Australians will no longer be required to pay about $150 for a PCR test certificate to show upon entry to the state of Queensland after days of confusion while the rule was challenged by federal and state politicians.
Previously, over the last 18 months, a free text message had been sufficient to show as evidence of a negative PCR test.
Hunt took to Twitter to refute a claim by Palaszczuk, who framed the rule reversal as being the result of the federal government deciding to co-fund the tests.
“I welcome the Federal Health Minister’s commitment to fund PCR tests required to enter Queensland from interstate hotspots,” Palaszczuk wrote on Twitter Tuesday.
“I am pleased people can look forward to being reunited in time for Christmas—without additional cost—as my government had always planned.”
Hunt, who had already said that PCR tests were already free at public clinics and that people would only be charged for an official certificate rather than the text message system already in place, responded to the premier, saying her “claim is false.”
“The Commonwealth has always funded 50 percent of the cost of the PCR tests, as outlined in the Agreement the Premier signed on 13 March 2020,” he wrote.
The claim is false.
The Commonwealth has always funded 50 per cent of the cost of the PCR tests, as outlined in the Agreement the Premier signed on 13 March 2020. https://t.co/RRoFiu0rgQ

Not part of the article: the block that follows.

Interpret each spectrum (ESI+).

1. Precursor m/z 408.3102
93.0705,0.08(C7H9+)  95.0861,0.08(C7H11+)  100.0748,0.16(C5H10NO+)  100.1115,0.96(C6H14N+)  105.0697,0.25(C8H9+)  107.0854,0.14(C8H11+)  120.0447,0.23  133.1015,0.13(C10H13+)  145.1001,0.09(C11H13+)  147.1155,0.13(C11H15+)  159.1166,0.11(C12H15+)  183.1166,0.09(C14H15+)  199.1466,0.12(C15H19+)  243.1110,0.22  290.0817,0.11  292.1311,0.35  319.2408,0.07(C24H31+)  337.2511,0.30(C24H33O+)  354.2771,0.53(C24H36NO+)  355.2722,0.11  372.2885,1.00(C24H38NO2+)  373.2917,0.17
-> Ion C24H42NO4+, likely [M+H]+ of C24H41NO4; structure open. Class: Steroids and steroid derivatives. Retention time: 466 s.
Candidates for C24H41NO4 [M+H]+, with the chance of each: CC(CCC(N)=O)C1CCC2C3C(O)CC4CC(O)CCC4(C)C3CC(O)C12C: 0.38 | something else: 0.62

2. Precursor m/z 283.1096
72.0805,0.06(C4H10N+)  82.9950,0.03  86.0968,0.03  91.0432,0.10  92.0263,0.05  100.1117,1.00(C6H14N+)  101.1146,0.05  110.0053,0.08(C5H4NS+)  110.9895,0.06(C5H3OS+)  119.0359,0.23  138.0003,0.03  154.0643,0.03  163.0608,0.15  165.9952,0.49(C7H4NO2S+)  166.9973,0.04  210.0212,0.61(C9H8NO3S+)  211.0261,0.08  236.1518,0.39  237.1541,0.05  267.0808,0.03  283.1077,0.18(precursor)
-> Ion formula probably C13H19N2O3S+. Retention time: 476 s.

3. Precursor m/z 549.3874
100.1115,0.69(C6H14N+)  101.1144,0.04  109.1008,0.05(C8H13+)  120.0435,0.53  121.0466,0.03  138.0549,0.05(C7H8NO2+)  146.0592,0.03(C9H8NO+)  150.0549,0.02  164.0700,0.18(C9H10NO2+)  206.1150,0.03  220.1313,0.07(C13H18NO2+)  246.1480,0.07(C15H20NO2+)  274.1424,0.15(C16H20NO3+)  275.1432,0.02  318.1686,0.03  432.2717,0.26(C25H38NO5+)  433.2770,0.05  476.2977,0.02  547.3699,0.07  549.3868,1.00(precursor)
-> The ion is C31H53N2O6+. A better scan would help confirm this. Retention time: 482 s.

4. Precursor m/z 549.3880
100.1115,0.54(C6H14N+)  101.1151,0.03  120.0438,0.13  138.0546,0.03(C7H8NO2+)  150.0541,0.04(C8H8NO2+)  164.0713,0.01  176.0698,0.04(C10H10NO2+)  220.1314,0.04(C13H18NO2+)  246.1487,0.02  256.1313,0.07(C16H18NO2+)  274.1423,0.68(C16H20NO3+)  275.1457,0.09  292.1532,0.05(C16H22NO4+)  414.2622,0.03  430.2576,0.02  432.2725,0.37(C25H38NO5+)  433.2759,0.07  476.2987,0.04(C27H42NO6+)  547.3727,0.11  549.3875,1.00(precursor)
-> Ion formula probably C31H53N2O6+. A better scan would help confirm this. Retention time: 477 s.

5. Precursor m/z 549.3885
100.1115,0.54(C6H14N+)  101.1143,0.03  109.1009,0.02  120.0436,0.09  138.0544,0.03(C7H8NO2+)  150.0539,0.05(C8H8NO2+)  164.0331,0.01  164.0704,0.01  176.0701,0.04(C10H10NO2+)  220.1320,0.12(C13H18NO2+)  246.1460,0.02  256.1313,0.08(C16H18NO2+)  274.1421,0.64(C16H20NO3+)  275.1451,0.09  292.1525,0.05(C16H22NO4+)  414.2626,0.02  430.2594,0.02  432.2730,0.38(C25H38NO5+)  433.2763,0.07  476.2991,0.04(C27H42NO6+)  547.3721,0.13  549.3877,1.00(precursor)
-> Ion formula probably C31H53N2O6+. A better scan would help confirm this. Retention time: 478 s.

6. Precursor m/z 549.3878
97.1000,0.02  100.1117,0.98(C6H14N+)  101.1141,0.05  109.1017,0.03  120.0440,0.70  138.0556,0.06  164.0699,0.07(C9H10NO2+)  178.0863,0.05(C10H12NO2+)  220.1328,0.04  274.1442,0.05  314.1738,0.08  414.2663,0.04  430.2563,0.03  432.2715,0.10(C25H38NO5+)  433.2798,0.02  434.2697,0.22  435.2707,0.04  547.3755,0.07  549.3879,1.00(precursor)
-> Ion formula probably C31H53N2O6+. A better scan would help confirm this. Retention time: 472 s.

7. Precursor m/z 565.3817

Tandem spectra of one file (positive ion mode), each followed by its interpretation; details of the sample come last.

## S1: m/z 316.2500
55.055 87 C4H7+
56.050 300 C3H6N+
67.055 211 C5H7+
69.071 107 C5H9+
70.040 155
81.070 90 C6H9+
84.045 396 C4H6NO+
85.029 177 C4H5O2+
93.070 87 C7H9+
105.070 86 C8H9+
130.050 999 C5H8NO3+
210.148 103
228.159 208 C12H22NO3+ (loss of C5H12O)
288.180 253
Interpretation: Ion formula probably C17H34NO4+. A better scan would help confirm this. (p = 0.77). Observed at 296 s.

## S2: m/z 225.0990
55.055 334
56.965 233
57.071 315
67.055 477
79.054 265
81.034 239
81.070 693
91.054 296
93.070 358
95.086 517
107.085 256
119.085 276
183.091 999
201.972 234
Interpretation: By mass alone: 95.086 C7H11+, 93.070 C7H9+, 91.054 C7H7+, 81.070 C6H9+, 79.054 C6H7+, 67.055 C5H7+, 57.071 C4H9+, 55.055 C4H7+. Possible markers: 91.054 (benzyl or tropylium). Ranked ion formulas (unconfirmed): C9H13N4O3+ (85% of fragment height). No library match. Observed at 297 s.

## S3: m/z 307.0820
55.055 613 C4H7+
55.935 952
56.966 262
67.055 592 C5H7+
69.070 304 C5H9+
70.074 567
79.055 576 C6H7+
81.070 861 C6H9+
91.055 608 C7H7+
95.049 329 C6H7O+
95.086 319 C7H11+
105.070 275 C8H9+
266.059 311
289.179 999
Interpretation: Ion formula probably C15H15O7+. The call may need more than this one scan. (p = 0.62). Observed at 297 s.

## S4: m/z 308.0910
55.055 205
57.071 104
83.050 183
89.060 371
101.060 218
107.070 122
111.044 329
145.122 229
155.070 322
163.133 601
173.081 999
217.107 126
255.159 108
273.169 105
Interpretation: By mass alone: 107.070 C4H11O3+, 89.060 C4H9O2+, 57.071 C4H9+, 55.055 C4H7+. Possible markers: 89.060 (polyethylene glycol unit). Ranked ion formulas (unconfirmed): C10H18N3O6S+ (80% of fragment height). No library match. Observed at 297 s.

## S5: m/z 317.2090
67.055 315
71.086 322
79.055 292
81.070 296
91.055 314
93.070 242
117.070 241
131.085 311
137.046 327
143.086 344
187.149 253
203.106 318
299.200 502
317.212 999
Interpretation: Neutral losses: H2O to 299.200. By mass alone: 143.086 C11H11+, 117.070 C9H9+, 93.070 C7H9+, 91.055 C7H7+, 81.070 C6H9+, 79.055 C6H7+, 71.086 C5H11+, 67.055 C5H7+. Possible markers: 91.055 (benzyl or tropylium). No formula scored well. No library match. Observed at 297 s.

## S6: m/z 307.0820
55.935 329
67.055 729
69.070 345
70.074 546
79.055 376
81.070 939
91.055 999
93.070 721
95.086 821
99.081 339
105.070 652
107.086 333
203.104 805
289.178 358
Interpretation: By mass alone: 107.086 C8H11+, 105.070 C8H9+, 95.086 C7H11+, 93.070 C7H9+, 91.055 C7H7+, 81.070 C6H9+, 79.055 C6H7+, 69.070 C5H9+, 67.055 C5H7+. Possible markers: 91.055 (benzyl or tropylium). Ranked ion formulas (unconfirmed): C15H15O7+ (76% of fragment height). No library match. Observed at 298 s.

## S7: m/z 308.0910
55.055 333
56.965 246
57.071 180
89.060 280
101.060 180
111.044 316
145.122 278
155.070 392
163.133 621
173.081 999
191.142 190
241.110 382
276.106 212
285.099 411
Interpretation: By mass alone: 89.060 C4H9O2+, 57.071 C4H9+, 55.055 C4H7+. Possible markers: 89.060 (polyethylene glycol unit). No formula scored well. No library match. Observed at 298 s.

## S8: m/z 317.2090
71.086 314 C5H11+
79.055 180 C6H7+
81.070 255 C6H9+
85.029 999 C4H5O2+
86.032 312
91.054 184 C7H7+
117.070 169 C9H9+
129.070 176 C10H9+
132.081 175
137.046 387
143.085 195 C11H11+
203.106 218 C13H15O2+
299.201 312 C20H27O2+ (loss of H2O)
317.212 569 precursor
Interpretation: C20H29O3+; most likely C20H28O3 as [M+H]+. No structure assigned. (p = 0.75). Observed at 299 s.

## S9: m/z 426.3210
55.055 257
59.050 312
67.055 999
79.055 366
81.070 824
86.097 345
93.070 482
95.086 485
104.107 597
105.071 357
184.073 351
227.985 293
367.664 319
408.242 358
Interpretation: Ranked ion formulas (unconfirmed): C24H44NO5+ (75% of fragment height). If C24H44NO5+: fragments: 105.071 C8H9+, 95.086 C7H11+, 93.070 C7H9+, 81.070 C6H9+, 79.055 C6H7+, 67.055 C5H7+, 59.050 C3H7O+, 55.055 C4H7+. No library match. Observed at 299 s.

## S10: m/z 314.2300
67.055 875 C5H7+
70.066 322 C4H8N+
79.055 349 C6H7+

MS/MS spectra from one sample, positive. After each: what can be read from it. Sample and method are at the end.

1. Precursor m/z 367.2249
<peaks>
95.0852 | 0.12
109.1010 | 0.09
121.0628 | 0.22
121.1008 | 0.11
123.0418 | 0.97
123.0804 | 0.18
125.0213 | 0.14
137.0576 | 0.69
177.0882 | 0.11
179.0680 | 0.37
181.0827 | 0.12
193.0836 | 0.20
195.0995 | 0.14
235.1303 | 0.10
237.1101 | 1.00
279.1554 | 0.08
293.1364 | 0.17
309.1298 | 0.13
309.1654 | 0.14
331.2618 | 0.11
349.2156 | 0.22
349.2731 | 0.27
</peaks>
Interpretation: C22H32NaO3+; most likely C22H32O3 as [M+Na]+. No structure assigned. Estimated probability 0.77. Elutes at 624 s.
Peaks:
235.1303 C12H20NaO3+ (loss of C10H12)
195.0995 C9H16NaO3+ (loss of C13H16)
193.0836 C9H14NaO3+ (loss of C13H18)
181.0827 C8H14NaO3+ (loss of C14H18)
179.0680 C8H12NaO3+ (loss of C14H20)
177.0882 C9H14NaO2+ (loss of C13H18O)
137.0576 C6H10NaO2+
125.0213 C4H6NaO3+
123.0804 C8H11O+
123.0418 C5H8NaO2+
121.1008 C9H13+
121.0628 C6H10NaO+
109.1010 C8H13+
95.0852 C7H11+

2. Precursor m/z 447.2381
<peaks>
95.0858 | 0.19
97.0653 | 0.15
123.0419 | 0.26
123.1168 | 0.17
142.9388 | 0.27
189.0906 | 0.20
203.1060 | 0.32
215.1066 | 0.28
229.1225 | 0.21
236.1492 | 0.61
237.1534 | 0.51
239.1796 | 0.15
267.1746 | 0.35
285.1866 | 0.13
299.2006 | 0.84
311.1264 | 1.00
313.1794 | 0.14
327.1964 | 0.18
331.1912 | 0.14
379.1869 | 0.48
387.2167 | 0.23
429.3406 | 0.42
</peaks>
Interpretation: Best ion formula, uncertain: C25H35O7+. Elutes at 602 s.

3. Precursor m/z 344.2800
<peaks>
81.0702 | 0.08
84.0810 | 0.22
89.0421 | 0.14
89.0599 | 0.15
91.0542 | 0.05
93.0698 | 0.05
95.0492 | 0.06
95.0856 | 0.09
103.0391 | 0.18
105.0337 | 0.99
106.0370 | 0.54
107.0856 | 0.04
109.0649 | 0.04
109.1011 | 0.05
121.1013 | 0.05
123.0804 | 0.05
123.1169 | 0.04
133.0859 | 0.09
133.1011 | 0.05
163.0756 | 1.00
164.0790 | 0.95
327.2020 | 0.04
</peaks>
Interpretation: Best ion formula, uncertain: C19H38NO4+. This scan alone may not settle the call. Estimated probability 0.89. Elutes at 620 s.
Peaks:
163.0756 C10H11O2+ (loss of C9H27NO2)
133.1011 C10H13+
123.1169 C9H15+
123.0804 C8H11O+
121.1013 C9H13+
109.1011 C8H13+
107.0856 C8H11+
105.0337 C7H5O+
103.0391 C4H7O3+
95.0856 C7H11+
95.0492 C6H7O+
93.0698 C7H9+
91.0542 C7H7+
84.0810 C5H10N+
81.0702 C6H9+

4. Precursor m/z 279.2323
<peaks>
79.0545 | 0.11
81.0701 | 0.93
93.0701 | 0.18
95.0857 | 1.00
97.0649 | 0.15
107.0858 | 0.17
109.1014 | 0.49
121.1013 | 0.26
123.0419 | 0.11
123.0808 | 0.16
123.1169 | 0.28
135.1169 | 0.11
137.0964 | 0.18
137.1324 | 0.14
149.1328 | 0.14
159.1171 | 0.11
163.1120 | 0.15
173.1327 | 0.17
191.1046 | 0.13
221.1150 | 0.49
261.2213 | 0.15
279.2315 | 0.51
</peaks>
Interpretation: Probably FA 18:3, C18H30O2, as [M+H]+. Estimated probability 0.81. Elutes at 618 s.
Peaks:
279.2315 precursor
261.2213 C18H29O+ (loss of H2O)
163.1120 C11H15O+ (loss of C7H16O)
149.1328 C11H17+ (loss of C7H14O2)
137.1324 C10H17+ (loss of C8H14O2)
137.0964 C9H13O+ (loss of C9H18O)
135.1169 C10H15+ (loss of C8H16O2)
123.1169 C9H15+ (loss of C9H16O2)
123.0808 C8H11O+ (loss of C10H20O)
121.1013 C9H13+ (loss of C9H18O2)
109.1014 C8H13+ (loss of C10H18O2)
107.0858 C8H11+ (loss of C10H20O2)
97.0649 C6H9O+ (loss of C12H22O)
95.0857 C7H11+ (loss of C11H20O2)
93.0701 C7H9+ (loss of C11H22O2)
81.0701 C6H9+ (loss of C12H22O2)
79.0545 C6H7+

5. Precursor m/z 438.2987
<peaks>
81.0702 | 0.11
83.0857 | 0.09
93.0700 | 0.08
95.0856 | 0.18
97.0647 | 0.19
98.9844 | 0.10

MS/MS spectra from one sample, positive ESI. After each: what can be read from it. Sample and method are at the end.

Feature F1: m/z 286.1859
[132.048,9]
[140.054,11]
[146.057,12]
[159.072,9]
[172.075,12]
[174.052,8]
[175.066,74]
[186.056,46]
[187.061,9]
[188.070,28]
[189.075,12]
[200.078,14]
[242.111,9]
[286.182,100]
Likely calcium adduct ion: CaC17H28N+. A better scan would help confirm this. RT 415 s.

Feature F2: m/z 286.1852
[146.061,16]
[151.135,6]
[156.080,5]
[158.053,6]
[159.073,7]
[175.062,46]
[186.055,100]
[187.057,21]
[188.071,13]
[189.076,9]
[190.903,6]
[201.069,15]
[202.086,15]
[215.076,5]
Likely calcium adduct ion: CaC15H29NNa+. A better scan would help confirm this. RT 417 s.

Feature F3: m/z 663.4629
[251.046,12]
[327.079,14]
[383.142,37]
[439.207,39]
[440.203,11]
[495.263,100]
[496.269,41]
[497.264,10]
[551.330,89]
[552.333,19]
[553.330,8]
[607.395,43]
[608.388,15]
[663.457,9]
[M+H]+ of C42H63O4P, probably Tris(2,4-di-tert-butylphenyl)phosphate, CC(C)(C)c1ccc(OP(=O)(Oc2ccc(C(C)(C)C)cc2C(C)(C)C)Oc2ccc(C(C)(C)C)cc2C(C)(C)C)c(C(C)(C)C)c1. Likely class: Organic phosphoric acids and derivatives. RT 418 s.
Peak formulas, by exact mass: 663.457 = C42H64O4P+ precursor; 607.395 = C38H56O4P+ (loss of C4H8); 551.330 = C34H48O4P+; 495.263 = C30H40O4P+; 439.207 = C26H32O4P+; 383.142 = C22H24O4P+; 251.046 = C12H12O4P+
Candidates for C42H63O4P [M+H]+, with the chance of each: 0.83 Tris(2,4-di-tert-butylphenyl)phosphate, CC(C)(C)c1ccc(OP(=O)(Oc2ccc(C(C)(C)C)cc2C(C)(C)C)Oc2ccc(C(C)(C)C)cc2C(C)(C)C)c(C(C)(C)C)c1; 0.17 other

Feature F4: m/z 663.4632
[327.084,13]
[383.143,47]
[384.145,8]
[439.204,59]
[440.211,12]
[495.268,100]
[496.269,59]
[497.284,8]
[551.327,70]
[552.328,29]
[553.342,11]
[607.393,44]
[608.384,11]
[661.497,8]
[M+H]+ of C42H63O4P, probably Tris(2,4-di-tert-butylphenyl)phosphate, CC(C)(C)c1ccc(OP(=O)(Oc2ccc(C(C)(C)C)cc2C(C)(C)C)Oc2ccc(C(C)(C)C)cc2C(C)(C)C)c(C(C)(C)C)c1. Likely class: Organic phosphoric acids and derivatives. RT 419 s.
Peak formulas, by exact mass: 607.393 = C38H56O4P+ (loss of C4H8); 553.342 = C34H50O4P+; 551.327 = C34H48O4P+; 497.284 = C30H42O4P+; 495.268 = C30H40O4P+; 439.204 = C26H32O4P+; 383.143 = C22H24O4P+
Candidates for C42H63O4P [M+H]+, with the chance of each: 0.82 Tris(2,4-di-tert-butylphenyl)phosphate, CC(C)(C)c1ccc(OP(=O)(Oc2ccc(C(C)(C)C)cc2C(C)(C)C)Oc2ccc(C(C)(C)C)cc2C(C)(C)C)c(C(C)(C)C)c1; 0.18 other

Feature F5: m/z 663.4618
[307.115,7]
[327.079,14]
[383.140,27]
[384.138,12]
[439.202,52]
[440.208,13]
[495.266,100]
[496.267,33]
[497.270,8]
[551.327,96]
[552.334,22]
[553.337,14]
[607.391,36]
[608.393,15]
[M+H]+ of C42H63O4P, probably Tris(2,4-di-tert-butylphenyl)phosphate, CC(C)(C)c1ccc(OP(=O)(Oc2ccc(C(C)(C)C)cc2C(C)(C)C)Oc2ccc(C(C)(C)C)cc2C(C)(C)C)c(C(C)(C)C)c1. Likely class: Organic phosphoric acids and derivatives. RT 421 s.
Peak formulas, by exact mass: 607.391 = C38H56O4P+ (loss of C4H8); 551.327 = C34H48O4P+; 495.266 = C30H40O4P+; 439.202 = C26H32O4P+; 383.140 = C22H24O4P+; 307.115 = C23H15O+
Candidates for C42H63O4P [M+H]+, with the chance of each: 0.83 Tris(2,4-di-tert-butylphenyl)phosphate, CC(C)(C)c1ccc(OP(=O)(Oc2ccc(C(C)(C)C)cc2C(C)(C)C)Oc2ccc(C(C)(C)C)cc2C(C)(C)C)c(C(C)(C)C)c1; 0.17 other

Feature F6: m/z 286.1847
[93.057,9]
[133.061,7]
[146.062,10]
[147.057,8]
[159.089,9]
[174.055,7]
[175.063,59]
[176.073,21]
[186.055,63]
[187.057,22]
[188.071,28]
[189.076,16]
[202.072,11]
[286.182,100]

— Greg Hunt (@GregHuntMP) November 23, 2021
“The only thing that has changed is that after accepting text confirmation for 18 months and then rejecting it for 24 hours, Queensland is now accepting the same text messages again, dropping their demand for a certificate,” he wrote.
He called on Palaszczuk to apologise for the “unnecessary stress” she caused for Queenslanders and those who planned to travel to the state.
But Palaszczuk insisted the confusion did not come from her government, describing the outcome as “a major win for common sense,” according to 9News.
This comes after Hunt wrote to Queensland Health Minister Yvette D’Ath Monday to express his concern that the move to require the PCR test certificate took a different approach than what was already agreed to by all first ministers in the national cabinet.
He was also concerned that Queensland’s definition of a hotspot had differed from the nationally-agreed definition and that Queensland was not accepting rapid antigen tests (RAT) for interstate visitors.
Until 90 percent of Queenslanders are double vaccinated—which is expected in January 2022—the state has declared that travellers from all interstate hotspots must have a negative PCR test within 72 hours of travel.